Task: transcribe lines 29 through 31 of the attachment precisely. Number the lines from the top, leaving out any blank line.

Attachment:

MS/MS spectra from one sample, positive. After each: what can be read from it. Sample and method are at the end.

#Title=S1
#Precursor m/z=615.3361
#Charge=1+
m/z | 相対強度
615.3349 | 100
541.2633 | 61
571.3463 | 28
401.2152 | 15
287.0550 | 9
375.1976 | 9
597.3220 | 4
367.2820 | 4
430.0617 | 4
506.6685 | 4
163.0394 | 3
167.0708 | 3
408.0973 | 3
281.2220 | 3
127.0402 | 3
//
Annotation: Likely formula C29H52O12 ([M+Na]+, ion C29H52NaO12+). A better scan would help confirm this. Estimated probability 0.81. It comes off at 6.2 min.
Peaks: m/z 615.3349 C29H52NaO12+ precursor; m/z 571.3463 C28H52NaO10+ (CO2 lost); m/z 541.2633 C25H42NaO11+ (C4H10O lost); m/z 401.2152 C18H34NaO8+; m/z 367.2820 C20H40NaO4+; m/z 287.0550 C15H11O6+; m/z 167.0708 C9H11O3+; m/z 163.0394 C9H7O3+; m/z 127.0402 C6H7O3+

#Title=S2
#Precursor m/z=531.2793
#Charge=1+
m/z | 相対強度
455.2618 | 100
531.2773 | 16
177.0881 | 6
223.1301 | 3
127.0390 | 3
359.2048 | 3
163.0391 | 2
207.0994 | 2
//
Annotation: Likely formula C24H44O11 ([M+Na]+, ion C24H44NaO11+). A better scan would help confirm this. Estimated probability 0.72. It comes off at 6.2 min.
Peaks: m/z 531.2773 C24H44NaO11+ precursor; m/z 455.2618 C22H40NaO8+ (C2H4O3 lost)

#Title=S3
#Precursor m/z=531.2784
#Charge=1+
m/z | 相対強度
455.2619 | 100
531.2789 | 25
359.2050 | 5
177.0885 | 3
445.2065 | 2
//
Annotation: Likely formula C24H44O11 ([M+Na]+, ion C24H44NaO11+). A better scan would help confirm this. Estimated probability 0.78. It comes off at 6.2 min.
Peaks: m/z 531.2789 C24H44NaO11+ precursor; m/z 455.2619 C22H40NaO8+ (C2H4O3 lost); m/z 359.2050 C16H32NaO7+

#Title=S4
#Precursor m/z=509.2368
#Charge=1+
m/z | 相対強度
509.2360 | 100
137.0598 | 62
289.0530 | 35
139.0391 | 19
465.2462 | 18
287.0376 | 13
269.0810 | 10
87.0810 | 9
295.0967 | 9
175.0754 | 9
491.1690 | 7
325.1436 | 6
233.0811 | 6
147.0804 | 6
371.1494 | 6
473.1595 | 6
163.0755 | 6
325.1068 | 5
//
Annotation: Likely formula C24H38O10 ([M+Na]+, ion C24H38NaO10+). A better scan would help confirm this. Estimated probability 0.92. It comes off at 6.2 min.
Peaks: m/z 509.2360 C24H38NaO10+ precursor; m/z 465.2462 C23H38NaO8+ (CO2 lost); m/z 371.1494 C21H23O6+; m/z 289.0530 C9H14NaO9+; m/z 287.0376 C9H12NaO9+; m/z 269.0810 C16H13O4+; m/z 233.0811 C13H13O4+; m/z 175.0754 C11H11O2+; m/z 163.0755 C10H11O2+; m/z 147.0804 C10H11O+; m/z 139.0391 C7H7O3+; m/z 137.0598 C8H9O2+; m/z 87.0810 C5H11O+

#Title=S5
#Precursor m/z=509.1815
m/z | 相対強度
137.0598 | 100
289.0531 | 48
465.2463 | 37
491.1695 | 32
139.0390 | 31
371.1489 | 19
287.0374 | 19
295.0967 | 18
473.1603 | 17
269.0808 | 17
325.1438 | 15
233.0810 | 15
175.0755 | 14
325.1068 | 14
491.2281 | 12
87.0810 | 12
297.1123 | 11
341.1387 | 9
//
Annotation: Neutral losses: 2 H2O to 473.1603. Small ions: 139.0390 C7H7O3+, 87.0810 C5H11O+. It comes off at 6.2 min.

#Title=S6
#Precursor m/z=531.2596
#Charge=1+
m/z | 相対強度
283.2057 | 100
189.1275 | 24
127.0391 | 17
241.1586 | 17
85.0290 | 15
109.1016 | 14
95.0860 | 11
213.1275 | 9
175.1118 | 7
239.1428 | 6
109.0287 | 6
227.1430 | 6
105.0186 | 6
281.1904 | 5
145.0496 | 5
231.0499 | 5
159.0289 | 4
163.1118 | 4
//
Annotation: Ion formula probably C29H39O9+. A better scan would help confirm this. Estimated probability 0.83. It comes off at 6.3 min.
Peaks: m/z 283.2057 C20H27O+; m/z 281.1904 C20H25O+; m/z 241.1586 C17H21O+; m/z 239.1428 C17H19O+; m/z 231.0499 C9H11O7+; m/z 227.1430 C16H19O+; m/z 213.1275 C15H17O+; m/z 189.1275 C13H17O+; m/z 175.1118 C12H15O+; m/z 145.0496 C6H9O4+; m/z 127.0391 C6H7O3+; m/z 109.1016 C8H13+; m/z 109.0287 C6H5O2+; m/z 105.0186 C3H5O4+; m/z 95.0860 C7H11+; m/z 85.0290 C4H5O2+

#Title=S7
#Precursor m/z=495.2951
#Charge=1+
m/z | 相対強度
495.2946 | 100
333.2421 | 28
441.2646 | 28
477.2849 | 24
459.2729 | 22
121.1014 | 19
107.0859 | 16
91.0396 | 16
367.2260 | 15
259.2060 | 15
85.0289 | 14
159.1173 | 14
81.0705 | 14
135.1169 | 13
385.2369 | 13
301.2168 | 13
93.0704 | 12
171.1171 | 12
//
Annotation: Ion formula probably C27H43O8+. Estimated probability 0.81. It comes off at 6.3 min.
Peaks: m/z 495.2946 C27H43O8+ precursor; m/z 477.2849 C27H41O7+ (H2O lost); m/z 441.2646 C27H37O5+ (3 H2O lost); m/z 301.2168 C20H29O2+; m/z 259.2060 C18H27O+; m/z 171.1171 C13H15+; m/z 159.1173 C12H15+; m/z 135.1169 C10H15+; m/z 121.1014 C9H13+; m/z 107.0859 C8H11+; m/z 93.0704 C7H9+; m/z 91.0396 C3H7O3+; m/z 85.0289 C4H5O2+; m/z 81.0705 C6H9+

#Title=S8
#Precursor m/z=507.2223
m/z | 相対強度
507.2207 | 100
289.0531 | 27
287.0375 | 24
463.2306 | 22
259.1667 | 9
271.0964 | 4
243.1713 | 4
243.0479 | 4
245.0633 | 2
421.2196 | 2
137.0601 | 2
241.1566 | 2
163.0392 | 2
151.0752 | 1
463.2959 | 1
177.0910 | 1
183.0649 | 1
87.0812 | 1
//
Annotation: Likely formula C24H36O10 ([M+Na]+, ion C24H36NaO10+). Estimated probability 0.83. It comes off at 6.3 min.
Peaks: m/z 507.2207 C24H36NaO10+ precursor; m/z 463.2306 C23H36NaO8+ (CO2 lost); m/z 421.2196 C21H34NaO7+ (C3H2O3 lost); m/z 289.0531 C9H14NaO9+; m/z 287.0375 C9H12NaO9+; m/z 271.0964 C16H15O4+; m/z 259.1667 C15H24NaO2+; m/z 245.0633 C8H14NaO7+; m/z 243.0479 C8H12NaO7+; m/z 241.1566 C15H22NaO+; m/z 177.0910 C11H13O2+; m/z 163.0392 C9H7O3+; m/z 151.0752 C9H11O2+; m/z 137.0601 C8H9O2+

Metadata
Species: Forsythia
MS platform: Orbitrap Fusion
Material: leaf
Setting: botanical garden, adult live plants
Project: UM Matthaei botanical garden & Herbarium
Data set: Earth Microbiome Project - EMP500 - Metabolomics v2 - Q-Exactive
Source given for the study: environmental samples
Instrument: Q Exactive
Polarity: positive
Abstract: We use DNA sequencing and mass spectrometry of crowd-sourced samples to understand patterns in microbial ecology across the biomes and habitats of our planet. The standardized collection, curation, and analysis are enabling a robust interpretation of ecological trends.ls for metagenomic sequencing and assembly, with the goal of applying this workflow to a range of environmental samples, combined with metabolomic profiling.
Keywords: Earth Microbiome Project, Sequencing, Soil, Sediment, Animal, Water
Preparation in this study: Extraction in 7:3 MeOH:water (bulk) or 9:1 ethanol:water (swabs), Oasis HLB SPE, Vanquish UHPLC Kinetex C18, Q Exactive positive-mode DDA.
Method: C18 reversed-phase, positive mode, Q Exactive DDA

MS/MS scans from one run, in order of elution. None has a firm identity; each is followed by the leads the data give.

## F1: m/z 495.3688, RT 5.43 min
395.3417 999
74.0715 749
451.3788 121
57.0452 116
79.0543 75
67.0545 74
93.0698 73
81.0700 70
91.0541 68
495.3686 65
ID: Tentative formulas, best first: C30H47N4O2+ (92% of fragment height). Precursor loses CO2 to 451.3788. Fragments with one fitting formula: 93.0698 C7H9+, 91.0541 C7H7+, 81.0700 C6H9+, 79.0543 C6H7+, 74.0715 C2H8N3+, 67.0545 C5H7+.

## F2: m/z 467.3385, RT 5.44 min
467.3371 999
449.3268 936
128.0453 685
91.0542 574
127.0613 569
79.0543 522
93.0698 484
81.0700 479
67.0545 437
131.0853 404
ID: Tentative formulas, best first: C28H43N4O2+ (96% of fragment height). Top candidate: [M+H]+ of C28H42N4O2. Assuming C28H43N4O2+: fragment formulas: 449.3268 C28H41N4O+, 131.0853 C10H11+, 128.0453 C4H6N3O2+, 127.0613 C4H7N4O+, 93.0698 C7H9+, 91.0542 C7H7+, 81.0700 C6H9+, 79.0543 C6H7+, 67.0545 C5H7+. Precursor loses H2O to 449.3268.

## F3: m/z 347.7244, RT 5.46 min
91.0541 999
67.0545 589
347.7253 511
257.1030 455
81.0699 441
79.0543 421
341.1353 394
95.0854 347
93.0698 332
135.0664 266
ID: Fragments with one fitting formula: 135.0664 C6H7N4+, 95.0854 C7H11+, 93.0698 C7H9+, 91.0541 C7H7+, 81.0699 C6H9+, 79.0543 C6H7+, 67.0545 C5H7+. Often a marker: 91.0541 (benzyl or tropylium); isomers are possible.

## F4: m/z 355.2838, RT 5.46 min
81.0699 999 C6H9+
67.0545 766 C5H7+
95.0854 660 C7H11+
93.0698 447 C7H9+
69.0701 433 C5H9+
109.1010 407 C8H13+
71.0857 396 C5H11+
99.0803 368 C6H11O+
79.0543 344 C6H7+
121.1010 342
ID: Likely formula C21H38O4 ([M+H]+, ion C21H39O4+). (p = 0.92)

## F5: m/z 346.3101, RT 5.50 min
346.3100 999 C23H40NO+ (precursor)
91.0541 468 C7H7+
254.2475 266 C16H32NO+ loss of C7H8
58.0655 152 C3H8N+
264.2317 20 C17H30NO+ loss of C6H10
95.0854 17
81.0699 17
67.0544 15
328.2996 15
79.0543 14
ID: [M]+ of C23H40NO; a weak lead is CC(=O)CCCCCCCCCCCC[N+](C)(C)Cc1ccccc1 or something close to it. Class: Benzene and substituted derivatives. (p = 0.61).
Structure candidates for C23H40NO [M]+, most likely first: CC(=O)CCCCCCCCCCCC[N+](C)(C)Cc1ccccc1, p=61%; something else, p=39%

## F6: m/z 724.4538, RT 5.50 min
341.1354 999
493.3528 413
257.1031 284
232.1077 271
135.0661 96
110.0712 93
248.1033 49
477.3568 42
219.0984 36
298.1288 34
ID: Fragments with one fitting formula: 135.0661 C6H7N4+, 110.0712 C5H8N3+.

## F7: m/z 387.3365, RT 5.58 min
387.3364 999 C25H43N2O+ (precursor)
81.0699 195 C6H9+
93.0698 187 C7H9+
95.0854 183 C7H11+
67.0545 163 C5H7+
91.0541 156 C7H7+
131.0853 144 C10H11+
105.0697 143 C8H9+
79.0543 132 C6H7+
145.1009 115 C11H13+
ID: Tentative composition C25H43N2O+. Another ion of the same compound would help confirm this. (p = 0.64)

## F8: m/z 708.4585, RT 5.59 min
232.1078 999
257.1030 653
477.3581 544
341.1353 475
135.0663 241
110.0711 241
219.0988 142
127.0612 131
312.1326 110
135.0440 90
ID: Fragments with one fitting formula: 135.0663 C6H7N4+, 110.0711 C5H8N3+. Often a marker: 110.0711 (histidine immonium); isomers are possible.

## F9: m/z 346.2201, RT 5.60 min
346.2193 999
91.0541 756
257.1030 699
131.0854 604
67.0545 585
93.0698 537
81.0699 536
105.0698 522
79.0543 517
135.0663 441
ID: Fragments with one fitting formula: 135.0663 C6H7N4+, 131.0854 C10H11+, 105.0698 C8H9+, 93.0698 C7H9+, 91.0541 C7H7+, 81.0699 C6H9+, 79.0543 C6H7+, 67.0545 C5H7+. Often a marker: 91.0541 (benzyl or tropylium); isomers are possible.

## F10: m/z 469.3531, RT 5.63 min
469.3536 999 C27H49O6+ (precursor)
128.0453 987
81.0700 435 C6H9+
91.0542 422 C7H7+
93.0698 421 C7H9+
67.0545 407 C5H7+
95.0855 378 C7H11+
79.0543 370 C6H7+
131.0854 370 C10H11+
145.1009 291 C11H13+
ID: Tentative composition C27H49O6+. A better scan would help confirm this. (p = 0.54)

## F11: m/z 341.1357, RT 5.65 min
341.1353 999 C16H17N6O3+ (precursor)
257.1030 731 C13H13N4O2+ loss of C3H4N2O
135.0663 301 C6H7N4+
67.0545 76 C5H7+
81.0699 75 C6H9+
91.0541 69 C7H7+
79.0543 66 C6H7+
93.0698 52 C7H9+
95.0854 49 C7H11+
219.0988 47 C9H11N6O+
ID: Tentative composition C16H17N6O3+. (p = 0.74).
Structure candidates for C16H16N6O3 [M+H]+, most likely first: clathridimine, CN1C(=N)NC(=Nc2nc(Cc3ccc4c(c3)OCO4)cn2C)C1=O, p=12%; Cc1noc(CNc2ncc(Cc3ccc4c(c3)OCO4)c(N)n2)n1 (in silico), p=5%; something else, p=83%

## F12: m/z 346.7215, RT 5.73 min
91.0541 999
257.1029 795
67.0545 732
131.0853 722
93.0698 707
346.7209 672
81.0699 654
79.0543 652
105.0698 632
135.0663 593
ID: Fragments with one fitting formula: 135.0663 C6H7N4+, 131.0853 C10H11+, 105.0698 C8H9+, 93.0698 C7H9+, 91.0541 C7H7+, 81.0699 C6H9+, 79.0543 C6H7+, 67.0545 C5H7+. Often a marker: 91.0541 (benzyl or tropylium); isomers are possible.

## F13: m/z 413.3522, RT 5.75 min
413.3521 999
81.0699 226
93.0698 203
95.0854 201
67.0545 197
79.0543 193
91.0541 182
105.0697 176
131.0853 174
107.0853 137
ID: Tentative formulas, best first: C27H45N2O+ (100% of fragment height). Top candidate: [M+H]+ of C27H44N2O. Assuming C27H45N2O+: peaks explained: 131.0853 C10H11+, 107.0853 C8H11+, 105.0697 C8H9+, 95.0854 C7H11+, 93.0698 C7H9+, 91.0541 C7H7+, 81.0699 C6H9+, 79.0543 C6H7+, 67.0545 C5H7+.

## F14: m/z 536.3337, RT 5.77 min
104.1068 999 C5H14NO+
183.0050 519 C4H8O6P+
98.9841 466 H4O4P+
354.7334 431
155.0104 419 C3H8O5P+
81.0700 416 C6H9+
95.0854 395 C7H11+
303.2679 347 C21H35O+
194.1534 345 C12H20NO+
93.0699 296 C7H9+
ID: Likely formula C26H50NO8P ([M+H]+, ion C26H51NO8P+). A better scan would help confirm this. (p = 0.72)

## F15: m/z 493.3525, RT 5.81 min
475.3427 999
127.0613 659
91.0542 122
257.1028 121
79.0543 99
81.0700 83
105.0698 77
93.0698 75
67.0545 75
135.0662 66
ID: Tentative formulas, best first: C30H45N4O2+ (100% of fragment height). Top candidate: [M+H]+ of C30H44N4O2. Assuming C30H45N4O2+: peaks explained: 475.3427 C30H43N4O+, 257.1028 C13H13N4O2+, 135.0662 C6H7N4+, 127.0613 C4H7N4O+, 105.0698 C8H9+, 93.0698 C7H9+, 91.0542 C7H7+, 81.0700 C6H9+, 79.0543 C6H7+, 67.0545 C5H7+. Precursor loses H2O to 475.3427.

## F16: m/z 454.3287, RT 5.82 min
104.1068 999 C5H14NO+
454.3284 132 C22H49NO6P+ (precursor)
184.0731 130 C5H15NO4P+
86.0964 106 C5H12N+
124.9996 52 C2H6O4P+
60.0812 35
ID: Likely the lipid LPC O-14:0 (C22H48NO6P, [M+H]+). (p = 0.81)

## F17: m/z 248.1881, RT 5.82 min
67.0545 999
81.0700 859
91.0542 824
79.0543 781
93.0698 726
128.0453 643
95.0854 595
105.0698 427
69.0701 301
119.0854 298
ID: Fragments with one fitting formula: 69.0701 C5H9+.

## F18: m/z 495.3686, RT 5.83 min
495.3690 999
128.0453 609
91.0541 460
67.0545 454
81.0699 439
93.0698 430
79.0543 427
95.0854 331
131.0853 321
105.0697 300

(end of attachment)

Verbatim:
531.2773 | 16
177.0881 | 6
223.1301 | 3